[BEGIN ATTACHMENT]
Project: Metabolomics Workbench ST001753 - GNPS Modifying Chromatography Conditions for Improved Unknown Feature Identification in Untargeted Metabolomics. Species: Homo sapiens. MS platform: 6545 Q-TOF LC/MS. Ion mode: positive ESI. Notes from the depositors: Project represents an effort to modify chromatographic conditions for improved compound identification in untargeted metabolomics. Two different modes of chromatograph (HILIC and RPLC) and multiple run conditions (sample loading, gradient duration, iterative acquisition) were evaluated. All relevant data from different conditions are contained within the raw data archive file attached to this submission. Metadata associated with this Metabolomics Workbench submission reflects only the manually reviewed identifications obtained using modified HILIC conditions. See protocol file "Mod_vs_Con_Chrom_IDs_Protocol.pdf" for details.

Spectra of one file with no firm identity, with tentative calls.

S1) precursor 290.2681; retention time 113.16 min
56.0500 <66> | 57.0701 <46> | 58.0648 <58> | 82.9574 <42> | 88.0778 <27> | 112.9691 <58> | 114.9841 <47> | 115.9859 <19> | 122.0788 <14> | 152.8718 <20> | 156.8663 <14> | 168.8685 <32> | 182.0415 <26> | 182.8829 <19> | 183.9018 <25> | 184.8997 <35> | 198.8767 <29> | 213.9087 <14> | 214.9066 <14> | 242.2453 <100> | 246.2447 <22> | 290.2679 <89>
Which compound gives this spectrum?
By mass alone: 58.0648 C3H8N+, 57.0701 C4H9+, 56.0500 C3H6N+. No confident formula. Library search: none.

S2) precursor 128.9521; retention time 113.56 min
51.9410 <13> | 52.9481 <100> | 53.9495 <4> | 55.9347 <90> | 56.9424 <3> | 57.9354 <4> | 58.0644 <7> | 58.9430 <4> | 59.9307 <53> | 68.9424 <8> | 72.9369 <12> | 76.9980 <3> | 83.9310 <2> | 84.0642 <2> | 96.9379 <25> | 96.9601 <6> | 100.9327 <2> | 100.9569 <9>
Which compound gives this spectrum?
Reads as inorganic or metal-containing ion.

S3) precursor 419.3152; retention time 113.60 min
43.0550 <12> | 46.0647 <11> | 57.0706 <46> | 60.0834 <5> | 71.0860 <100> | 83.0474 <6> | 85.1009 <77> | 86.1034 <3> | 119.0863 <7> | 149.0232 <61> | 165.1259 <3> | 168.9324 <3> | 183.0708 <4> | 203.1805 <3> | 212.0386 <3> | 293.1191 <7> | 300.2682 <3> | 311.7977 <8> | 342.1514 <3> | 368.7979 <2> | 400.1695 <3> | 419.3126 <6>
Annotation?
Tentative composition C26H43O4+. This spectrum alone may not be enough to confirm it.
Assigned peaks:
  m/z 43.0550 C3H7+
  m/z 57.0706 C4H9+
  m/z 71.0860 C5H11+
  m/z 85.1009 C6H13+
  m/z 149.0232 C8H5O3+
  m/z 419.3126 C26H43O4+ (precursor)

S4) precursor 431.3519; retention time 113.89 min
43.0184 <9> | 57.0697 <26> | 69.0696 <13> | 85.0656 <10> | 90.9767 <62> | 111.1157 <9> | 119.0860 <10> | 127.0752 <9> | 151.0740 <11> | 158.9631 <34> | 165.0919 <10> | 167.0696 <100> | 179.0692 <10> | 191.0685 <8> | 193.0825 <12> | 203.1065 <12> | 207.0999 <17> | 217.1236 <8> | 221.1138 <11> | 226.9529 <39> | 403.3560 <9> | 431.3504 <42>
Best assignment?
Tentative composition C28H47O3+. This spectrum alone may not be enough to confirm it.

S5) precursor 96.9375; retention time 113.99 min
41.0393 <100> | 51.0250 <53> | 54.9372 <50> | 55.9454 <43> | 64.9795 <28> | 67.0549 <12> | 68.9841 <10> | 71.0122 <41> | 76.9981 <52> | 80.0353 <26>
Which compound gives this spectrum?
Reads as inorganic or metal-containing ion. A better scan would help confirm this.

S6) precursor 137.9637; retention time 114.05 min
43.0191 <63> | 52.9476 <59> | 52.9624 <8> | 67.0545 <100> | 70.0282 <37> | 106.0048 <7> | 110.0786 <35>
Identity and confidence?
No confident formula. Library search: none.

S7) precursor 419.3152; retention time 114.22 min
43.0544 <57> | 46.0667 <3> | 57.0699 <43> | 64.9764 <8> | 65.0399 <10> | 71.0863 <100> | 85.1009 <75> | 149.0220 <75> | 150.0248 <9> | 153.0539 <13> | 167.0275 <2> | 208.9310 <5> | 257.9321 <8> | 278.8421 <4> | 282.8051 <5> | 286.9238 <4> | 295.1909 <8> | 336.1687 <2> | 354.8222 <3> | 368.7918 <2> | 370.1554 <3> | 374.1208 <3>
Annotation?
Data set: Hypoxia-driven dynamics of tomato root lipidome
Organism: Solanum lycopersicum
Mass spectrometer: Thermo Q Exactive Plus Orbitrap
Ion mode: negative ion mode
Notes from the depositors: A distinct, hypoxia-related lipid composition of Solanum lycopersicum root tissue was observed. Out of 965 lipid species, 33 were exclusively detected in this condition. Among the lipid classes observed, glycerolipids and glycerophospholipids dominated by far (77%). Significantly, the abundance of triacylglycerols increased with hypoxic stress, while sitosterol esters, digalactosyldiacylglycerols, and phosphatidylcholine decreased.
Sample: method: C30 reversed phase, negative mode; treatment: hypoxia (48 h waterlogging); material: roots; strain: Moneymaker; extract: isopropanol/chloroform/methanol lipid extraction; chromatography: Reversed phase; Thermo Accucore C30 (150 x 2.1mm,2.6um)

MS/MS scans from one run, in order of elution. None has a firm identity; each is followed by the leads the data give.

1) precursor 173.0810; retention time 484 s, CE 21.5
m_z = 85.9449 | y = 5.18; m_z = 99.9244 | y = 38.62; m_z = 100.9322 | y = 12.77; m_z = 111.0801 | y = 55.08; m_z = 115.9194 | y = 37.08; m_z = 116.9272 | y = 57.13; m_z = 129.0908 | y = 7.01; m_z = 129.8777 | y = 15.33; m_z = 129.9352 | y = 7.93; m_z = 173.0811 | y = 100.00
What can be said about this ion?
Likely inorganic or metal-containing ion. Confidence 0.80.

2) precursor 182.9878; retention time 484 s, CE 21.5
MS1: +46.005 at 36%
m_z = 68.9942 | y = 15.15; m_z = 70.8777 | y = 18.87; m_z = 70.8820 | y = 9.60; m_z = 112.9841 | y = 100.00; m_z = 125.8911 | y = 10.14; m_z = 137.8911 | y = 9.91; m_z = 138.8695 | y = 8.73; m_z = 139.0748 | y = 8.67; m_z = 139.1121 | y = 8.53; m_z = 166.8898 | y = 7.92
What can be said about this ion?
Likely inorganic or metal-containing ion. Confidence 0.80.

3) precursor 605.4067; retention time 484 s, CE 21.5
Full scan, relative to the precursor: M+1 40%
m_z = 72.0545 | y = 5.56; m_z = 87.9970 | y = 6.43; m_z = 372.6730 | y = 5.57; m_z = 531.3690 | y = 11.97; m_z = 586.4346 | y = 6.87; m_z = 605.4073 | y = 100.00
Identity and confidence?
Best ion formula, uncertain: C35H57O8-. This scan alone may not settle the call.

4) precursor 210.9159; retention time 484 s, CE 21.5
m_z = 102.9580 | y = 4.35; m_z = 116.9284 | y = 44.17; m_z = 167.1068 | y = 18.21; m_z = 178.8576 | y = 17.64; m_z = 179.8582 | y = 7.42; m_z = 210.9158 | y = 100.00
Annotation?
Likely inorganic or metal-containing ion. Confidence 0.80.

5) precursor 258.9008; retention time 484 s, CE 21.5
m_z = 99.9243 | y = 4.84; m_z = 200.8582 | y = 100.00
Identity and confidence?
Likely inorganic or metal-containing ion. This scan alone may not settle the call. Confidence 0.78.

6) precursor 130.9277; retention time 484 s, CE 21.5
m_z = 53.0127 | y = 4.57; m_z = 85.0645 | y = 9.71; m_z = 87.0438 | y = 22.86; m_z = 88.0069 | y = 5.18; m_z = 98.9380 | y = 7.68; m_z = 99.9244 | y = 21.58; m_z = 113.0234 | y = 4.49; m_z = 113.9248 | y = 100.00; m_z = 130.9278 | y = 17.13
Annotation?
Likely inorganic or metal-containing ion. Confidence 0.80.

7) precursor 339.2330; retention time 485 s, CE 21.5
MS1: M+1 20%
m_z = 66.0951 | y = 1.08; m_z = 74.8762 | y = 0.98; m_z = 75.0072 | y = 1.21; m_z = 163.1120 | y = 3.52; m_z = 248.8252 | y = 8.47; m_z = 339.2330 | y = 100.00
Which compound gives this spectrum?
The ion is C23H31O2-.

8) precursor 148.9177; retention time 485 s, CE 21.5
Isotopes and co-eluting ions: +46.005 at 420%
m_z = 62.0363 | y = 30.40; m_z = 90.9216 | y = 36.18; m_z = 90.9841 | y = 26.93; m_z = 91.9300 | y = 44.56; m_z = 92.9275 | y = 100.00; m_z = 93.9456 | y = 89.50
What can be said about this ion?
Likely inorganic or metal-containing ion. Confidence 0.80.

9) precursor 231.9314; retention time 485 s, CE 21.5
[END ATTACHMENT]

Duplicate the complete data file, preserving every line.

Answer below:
Project: Metabolomics Workbench ST001753 - GNPS Modifying Chromatography Conditions for Improved Unknown Feature Identification in Untargeted Metabolomics. Species: Homo sapiens. MS platform: 6545 Q-TOF LC/MS. Ion mode: positive ESI. Notes from the depositors: Project represents an effort to modify chromatographic conditions for improved compound identification in untargeted metabolomics. Two different modes of chromatograph (HILIC and RPLC) and multiple run conditions (sample loading, gradient duration, iterative acquisition) were evaluated. All relevant data from different conditions are contained within the raw data archive file attached to this submission. Metadata associated with this Metabolomics Workbench submission reflects only the manually reviewed identifications obtained using modified HILIC conditions. See protocol file "Mod_vs_Con_Chrom_IDs_Protocol.pdf" for details.

Spectra of one file with no firm identity, with tentative calls.

S1) precursor 290.2681; retention time 113.16 min
56.0500 <66> | 57.0701 <46> | 58.0648 <58> | 82.9574 <42> | 88.0778 <27> | 112.9691 <58> | 114.9841 <47> | 115.9859 <19> | 122.0788 <14> | 152.8718 <20> | 156.8663 <14> | 168.8685 <32> | 182.0415 <26> | 182.8829 <19> | 183.9018 <25> | 184.8997 <35> | 198.8767 <29> | 213.9087 <14> | 214.9066 <14> | 242.2453 <100> | 246.2447 <22> | 290.2679 <89>
Which compound gives this spectrum?
By mass alone: 58.0648 C3H8N+, 57.0701 C4H9+, 56.0500 C3H6N+. No confident formula. Library search: none.

S2) precursor 128.9521; retention time 113.56 min
51.9410 <13> | 52.9481 <100> | 53.9495 <4> | 55.9347 <90> | 56.9424 <3> | 57.9354 <4> | 58.0644 <7> | 58.9430 <4> | 59.9307 <53> | 68.9424 <8> | 72.9369 <12> | 76.9980 <3> | 83.9310 <2> | 84.0642 <2> | 96.9379 <25> | 96.9601 <6> | 100.9327 <2> | 100.9569 <9>
Which compound gives this spectrum?
Reads as inorganic or metal-containing ion.

S3) precursor 419.3152; retention time 113.60 min
43.0550 <12> | 46.0647 <11> | 57.0706 <46> | 60.0834 <5> | 71.0860 <100> | 83.0474 <6> | 85.1009 <77> | 86.1034 <3> | 119.0863 <7> | 149.0232 <61> | 165.1259 <3> | 168.9324 <3> | 183.0708 <4> | 203.1805 <3> | 212.0386 <3> | 293.1191 <7> | 300.2682 <3> | 311.7977 <8> | 342.1514 <3> | 368.7979 <2> | 400.1695 <3> | 419.3126 <6>
Annotation?
Tentative composition C26H43O4+. This spectrum alone may not be enough to confirm it.
Assigned peaks:
  m/z 43.0550 C3H7+
  m/z 57.0706 C4H9+
  m/z 71.0860 C5H11+
  m/z 85.1009 C6H13+
  m/z 149.0232 C8H5O3+
  m/z 419.3126 C26H43O4+ (precursor)

S4) precursor 431.3519; retention time 113.89 min
43.0184 <9> | 57.0697 <26> | 69.0696 <13> | 85.0656 <10> | 90.9767 <62> | 111.1157 <9> | 119.0860 <10> | 127.0752 <9> | 151.0740 <11> | 158.9631 <34> | 165.0919 <10> | 167.0696 <100> | 179.0692 <10> | 191.0685 <8> | 193.0825 <12> | 203.1065 <12> | 207.0999 <17> | 217.1236 <8> | 221.1138 <11> | 226.9529 <39> | 403.3560 <9> | 431.3504 <42>
Best assignment?
Tentative composition C28H47O3+. This spectrum alone may not be enough to confirm it.

S5) precursor 96.9375; retention time 113.99 min
41.0393 <100> | 51.0250 <53> | 54.9372 <50> | 55.9454 <43> | 64.9795 <28> | 67.0549 <12> | 68.9841 <10> | 71.0122 <41> | 76.9981 <52> | 80.0353 <26>
Which compound gives this spectrum?
Reads as inorganic or metal-containing ion. A better scan would help confirm this.

S6) precursor 137.9637; retention time 114.05 min
43.0191 <63> | 52.9476 <59> | 52.9624 <8> | 67.0545 <100> | 70.0282 <37> | 106.0048 <7> | 110.0786 <35>
Identity and confidence?
No confident formula. Library search: none.

S7) precursor 419.3152; retention time 114.22 min
43.0544 <57> | 46.0667 <3> | 57.0699 <43> | 64.9764 <8> | 65.0399 <10> | 71.0863 <100> | 85.1009 <75> | 149.0220 <75> | 150.0248 <9> | 153.0539 <13> | 167.0275 <2> | 208.9310 <5> | 257.9321 <8> | 278.8421 <4> | 282.8051 <5> | 286.9238 <4> | 295.1909 <8> | 336.1687 <2> | 354.8222 <3> | 368.7918 <2> | 370.1554 <3> | 374.1208 <3>
Annotation?
Data set: Hypoxia-driven dynamics of tomato root lipidome
Organism: Solanum lycopersicum
Mass spectrometer: Thermo Q Exactive Plus Orbitrap
Ion mode: negative ion mode
Notes from the depositors: A distinct, hypoxia-related lipid composition of Solanum lycopersicum root tissue was observed. Out of 965 lipid species, 33 were exclusively detected in this condition. Among the lipid classes observed, glycerolipids and glycerophospholipids dominated by far (77%). Significantly, the abundance of triacylglycerols increased with hypoxic stress, while sitosterol esters, digalactosyldiacylglycerols, and phosphatidylcholine decreased.
Sample: method: C30 reversed phase, negative mode; treatment: hypoxia (48 h waterlogging); material: roots; strain: Moneymaker; extract: isopropanol/chloroform/methanol lipid extraction; chromatography: Reversed phase; Thermo Accucore C30 (150 x 2.1mm,2.6um)

MS/MS scans from one run, in order of elution. None has a firm identity; each is followed by the leads the data give.

1) precursor 173.0810; retention time 484 s, CE 21.5
m_z = 85.9449 | y = 5.18; m_z = 99.9244 | y = 38.62; m_z = 100.9322 | y = 12.77; m_z = 111.0801 | y = 55.08; m_z = 115.9194 | y = 37.08; m_z = 116.9272 | y = 57.13; m_z = 129.0908 | y = 7.01; m_z = 129.8777 | y = 15.33; m_z = 129.9352 | y = 7.93; m_z = 173.0811 | y = 100.00
What can be said about this ion?
Likely inorganic or metal-containing ion. Confidence 0.80.

2) precursor 182.9878; retention time 484 s, CE 21.5
MS1: +46.005 at 36%
m_z = 68.9942 | y = 15.15; m_z = 70.8777 | y = 18.87; m_z = 70.8820 | y = 9.60; m_z = 112.9841 | y = 100.00; m_z = 125.8911 | y = 10.14; m_z = 137.8911 | y = 9.91; m_z = 138.8695 | y = 8.73; m_z = 139.0748 | y = 8.67; m_z = 139.1121 | y = 8.53; m_z = 166.8898 | y = 7.92
What can be said about this ion?
Likely inorganic or metal-containing ion. Confidence 0.80.

3) precursor 605.4067; retention time 484 s, CE 21.5
Full scan, relative to the precursor: M+1 40%
m_z = 72.0545 | y = 5.56; m_z = 87.9970 | y = 6.43; m_z = 372.6730 | y = 5.57; m_z = 531.3690 | y = 11.97; m_z = 586.4346 | y = 6.87; m_z = 605.4073 | y = 100.00
Identity and confidence?
Best ion formula, uncertain: C35H57O8-. This scan alone may not settle the call.

4) precursor 210.9159; retention time 484 s, CE 21.5
m_z = 102.9580 | y = 4.35; m_z = 116.9284 | y = 44.17; m_z = 167.1068 | y = 18.21; m_z = 178.8576 | y = 17.64; m_z = 179.8582 | y = 7.42; m_z = 210.9158 | y = 100.00
Annotation?
Likely inorganic or metal-containing ion. Confidence 0.80.

5) precursor 258.9008; retention time 484 s, CE 21.5
m_z = 99.9243 | y = 4.84; m_z = 200.8582 | y = 100.00
Identity and confidence?
Likely inorganic or metal-containing ion. This scan alone may not settle the call. Confidence 0.78.

6) precursor 130.9277; retention time 484 s, CE 21.5
m_z = 53.0127 | y = 4.57; m_z = 85.0645 | y = 9.71; m_z = 87.0438 | y = 22.86; m_z = 88.0069 | y = 5.18; m_z = 98.9380 | y = 7.68; m_z = 99.9244 | y = 21.58; m_z = 113.0234 | y = 4.49; m_z = 113.9248 | y = 100.00; m_z = 130.9278 | y = 17.13
Annotation?
Likely inorganic or metal-containing ion. Confidence 0.80.

7) precursor 339.2330; retention time 485 s, CE 21.5
MS1: M+1 20%
m_z = 66.0951 | y = 1.08; m_z = 74.8762 | y = 0.98; m_z = 75.0072 | y = 1.21; m_z = 163.1120 | y = 3.52; m_z = 248.8252 | y = 8.47; m_z = 339.2330 | y = 100.00
Which compound gives this spectrum?
The ion is C23H31O2-.

8) precursor 148.9177; retention time 485 s, CE 21.5
Isotopes and co-eluting ions: +46.005 at 420%
m_z = 62.0363 | y = 30.40; m_z = 90.9216 | y = 36.18; m_z = 90.9841 | y = 26.93; m_z = 91.9300 | y = 44.56; m_z = 92.9275 | y = 100.00; m_z = 93.9456 | y = 89.50
What can be said about this ion?
Likely inorganic or metal-containing ion. Confidence 0.80.

9) precursor 231.9314; retention time 485 s, CE 21.5